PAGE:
Chapter Two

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Six-twenty p.m. and the sky was still light when I heard a husky voice whisper, "Where have you been all my life?" I didn't open my eyes.

I wasn't asleep. I'd been leaning my head against the rear doorframe of the cruiser and hadn't gotten to the point of dozing yet. I remembered the voice from a murder investigation more than a year before. I'd been a suspect until the real killer tried to murder me. The time gone by had been long enough that I no longer winced when I thought of Police Lieutenant Karl Karlson, but not nearly long enough for me to want to see him again.

When I blinked, I beheld the lieutenant grinning at me through the open side window with his very best movie star gleam. His teeth almost outshone his mirrored Oakley sunglasses for brightness.

"Can I go home now?"

Lt. Karlson took off the sunglasses and tried a serious expression, since his brightly lit grin hadn't produced the desired result. "I need to talk to you first, but we don't have to talk here. Let me take you home."

In another life that might have sounded like a tempting offer because Karlson was tall, blond, and handsome, but I had already wasted enough time on this particular specimen.

I stared deeply into Karlson's blue eyes, but I wasn't smiling. "Can't we wait until tomorrow, Lieutenant? I've already told my story three times for Officer Hansen and twice for the sergeant. I have to sign my statement tomorrow anyway. Can I meet you then?" I allowed myself a tiny rueful smile. "It isn't as if I don't know the drill."

"I need to hear your version now, tonight, before you forget anything," he said. "What if I buy you coffee?"

Clearly, I wasn't going home any time soon. And I was unlikely to get much sleep, now or later. Behind my eyes a vision lurked. I didn't want to see it again.

So I climbed into his unmarked white Caprice, which screamed "Police Car" even without the lights and sirens. Karlson had Hansen drive my car home which meant that yet another police car had to go there and pick Hansen up. My tax dollars at work.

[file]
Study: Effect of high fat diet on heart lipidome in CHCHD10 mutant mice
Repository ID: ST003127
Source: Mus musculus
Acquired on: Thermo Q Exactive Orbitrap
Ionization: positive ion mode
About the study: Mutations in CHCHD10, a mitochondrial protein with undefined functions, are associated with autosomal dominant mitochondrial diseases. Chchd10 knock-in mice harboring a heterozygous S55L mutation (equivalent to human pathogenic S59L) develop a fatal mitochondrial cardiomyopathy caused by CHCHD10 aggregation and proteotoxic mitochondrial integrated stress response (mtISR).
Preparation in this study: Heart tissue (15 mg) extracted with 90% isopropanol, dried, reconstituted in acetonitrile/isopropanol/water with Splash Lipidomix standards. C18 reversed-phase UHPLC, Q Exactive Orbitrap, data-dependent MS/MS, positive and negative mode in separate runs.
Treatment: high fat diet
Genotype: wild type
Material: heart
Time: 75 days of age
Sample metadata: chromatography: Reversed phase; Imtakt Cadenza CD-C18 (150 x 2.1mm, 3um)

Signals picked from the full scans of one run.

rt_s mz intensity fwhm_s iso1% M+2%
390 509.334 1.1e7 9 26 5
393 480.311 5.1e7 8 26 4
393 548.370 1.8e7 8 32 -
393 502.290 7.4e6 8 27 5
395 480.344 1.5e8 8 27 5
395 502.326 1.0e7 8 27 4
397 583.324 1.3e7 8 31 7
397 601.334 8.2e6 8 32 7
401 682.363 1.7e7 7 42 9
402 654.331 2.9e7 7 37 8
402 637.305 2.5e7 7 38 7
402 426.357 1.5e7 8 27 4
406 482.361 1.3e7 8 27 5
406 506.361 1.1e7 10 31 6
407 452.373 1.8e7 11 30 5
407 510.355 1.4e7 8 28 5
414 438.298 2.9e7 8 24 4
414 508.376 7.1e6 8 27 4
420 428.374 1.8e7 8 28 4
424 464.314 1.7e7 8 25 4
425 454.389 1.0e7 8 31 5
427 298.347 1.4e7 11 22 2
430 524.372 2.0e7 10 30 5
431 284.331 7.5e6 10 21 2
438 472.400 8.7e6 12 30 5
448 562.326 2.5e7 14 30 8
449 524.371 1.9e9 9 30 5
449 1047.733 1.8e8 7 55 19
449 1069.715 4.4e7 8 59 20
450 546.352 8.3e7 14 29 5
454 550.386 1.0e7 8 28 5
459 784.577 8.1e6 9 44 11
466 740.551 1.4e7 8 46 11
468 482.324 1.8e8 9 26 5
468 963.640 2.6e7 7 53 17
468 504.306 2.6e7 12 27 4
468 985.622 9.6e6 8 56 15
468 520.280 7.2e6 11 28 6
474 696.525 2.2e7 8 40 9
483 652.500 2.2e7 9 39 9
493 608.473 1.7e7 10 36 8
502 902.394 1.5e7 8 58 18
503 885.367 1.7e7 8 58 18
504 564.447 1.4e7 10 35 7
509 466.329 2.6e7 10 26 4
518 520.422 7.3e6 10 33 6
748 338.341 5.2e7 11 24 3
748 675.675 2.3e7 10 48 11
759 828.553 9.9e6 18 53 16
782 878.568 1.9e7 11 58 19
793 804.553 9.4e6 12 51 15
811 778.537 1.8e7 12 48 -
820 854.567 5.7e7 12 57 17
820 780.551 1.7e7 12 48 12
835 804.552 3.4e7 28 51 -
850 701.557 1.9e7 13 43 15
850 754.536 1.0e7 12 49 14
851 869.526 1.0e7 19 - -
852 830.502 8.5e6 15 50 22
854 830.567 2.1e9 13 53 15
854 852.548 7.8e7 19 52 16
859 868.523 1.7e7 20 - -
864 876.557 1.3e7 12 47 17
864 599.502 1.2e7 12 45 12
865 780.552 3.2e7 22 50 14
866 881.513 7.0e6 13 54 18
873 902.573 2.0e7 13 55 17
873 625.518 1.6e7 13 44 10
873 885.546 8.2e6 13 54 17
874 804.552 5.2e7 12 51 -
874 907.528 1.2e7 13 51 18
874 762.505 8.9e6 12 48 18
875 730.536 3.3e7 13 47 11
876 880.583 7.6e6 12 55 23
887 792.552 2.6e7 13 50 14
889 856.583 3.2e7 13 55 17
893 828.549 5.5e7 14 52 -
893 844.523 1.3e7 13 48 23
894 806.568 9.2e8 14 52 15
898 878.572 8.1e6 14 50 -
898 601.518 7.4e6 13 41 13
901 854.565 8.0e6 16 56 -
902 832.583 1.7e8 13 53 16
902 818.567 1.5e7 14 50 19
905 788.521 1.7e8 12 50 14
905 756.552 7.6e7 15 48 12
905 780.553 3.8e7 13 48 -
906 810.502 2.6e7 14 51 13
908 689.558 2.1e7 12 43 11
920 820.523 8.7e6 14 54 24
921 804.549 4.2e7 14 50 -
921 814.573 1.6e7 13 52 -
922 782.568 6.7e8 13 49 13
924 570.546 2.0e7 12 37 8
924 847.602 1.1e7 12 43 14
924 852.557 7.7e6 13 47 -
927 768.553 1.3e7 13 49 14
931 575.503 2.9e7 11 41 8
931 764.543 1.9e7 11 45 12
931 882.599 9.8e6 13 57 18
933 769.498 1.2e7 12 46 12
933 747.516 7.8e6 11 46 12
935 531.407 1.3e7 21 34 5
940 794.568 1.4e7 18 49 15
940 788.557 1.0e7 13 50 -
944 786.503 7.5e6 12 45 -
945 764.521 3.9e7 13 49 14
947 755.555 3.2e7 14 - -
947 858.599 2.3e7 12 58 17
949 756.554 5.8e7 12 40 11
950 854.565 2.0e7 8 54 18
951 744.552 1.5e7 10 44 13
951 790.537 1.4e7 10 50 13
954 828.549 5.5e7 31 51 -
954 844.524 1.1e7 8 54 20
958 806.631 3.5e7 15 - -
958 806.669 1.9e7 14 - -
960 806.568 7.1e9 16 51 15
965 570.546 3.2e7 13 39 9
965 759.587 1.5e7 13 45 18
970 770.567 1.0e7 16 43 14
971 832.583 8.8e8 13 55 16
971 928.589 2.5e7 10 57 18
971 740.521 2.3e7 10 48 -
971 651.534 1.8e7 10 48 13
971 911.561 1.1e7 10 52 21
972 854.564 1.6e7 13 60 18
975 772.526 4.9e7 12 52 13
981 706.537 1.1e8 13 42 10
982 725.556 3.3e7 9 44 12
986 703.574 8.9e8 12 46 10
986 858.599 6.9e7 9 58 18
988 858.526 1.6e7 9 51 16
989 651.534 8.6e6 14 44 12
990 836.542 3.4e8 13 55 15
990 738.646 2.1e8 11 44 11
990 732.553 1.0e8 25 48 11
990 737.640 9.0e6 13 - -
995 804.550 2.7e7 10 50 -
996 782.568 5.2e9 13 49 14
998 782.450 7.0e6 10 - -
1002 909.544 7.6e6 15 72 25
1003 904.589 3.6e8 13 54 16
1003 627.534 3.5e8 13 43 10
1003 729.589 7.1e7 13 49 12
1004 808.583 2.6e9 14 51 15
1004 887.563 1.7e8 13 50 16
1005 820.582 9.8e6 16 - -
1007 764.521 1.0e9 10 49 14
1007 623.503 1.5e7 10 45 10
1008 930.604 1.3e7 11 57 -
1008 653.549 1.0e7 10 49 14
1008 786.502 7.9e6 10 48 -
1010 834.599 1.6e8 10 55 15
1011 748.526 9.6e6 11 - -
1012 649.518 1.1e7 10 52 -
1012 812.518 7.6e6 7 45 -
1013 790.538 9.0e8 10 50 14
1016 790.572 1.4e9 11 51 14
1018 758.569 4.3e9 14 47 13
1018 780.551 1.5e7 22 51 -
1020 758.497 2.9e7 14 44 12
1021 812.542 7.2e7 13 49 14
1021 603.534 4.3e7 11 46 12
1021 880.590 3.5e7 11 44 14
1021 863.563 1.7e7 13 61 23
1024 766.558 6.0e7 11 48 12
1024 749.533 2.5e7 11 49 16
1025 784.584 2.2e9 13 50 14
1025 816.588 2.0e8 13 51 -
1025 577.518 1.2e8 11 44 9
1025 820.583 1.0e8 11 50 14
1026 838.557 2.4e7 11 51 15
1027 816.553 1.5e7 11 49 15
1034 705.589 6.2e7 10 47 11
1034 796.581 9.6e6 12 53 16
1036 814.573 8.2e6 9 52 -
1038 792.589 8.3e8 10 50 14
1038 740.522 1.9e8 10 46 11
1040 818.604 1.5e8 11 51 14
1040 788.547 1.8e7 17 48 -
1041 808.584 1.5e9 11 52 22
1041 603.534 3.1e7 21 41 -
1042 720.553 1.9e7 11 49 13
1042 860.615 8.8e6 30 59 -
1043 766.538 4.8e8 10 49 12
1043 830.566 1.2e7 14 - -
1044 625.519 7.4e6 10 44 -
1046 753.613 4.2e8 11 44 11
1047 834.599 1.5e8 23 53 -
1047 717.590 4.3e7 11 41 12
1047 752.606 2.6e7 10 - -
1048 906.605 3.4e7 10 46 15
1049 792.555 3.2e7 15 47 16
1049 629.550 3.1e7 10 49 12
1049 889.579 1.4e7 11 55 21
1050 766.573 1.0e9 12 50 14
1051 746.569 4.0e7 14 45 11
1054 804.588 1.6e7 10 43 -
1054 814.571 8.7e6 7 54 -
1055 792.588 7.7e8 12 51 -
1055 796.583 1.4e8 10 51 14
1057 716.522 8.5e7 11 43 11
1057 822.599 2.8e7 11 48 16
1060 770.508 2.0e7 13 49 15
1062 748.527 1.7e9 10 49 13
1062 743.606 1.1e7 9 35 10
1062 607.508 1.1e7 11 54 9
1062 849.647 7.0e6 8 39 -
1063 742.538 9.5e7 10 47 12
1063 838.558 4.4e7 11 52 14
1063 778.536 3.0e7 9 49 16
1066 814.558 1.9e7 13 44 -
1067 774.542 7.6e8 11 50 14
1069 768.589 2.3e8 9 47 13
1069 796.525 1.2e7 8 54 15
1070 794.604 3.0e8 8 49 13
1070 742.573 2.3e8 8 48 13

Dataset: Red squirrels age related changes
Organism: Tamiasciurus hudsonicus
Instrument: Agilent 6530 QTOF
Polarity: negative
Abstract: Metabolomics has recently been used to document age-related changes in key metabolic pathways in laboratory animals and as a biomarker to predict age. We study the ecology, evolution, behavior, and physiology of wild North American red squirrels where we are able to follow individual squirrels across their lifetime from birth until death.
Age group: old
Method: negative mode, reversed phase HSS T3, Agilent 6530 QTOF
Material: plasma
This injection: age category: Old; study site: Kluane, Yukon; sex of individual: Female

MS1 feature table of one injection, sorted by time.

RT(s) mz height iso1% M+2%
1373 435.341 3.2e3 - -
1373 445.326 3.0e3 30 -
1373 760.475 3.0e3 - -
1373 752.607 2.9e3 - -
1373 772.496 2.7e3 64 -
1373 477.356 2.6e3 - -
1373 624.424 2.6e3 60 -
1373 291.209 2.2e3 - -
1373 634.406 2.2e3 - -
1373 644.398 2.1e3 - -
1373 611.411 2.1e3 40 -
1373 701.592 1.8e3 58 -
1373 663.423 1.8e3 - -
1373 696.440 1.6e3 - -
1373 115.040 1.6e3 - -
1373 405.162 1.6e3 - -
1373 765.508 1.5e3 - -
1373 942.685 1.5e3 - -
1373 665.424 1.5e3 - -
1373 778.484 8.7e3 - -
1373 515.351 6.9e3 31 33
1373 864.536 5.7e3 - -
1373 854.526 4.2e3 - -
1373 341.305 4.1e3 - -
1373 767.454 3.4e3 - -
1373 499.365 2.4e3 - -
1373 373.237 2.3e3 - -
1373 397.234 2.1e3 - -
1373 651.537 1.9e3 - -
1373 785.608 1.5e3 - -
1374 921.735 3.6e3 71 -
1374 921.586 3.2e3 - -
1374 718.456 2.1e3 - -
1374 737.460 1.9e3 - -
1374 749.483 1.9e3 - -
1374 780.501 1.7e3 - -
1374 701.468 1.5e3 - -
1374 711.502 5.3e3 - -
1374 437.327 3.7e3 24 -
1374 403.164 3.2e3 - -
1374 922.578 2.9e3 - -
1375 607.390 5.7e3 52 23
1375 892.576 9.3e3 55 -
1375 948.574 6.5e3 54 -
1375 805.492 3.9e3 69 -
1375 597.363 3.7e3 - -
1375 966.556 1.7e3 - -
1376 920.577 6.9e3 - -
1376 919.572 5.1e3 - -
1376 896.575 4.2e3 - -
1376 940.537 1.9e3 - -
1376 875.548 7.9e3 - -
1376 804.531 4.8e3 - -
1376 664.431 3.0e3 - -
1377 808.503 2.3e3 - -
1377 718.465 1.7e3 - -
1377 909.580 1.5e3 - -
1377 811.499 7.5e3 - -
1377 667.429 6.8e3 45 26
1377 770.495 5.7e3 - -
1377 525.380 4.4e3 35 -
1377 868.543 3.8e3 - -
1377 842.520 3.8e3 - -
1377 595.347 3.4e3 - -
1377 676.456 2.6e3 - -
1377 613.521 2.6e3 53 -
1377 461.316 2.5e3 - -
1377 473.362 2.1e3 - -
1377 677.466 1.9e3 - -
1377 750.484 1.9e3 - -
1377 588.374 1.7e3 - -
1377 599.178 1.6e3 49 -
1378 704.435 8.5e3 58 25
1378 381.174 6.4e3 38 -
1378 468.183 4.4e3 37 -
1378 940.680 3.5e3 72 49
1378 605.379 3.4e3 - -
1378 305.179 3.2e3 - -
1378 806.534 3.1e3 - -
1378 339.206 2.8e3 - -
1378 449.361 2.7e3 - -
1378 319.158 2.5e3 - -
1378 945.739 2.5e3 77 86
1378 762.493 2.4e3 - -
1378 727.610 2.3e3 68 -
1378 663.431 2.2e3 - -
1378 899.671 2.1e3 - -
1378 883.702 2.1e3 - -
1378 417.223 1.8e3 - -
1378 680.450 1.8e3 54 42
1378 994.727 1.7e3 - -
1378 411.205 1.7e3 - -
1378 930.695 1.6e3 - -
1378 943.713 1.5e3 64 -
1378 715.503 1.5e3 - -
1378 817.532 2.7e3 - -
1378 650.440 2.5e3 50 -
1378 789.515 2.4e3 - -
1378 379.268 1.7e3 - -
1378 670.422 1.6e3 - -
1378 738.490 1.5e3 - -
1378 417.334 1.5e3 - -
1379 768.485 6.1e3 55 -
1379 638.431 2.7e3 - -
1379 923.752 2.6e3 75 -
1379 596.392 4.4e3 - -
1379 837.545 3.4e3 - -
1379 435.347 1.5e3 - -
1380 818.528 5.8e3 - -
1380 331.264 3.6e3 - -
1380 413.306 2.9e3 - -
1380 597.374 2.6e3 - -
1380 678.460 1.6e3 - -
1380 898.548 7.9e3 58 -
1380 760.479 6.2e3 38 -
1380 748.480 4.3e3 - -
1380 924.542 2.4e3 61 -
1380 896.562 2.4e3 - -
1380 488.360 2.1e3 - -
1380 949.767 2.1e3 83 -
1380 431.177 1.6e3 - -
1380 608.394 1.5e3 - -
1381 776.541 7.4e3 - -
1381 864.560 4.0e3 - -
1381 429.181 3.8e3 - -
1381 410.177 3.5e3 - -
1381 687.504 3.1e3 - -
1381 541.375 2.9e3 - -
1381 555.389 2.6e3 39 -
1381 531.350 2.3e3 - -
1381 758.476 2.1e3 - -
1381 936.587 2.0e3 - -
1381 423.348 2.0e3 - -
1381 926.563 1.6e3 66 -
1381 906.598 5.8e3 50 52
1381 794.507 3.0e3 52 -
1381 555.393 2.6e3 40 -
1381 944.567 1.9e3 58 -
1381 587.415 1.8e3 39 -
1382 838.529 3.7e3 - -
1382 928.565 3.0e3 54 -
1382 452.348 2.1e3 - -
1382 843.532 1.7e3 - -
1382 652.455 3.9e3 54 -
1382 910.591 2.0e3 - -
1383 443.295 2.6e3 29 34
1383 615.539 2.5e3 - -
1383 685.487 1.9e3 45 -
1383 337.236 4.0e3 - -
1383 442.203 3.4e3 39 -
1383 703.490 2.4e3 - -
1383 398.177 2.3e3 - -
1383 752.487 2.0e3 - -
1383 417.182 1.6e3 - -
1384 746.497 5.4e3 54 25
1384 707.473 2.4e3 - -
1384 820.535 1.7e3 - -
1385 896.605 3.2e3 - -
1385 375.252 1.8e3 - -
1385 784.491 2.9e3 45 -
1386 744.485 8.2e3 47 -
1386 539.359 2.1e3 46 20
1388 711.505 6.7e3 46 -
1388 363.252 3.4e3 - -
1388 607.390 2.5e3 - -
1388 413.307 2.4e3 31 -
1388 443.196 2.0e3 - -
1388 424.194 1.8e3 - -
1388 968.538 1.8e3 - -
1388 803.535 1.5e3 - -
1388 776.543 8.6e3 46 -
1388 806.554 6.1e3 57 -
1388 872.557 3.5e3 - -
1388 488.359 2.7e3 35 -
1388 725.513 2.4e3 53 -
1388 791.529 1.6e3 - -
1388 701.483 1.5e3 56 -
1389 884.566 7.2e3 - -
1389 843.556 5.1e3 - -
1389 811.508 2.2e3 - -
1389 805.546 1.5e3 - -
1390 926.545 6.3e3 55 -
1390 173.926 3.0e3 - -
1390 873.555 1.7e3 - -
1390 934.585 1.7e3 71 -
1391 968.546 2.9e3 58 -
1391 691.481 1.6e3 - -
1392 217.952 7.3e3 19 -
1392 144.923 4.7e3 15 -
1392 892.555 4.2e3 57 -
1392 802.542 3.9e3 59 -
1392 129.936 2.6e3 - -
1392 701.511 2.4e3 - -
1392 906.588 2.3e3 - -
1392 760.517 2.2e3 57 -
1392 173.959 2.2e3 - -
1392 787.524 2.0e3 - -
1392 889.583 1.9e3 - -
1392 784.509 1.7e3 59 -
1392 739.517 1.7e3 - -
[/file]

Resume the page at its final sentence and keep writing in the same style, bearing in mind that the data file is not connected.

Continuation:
In silence, we drove the short distance from the brokerage firm to the Mary's Market at Edgebrook. This little corner establishment was an off-shoot of the great Mary's empire that included a larger restaurant on East State Street, a tiny satellite at a golf course, and a huge catering business right behind the big restaurant. Karlson didn't know yet, but we were about to enter my own little corner of heaven.

Mary's is where I go to think. The thoughts come more quickly whenever I order my usual double Black Forest coffee—a mocha with cherry syrup, whipped cream, and chocolate shavings. This particular concoction goes down better with a slice of Mary's special cheesecake, the usual New York-style, smeared thickly with a layer of raspberry jam and coated in chocolate.

I don't go for alcohol; caffeine and sugar are my drugs of choice. Karlson couldn't have chosen a better place to get me to spill my guts if he'd hired a psychic.

The place was slow for a weeknight. A few tables at the front were filled with middle-aged white women sporting trendy haircuts and reddish dye jobs. The back was deserted but for one black guy of indeterminate age sipping a latte. I noticed from the cover that he read an old Robert B. Parker novel.

We found a quiet table in the back. I looked into the gathering darkness out the plate-glass window to my right while Karl got the java and my cheesecake.

This offshoot of Mary's was in a tiny mall. Larger than your average strip mall, this upscale block housed a large Ace hardware, a great children's bookstore, a camera store, a Hallmark, and the busy bridal shop across from my window seat.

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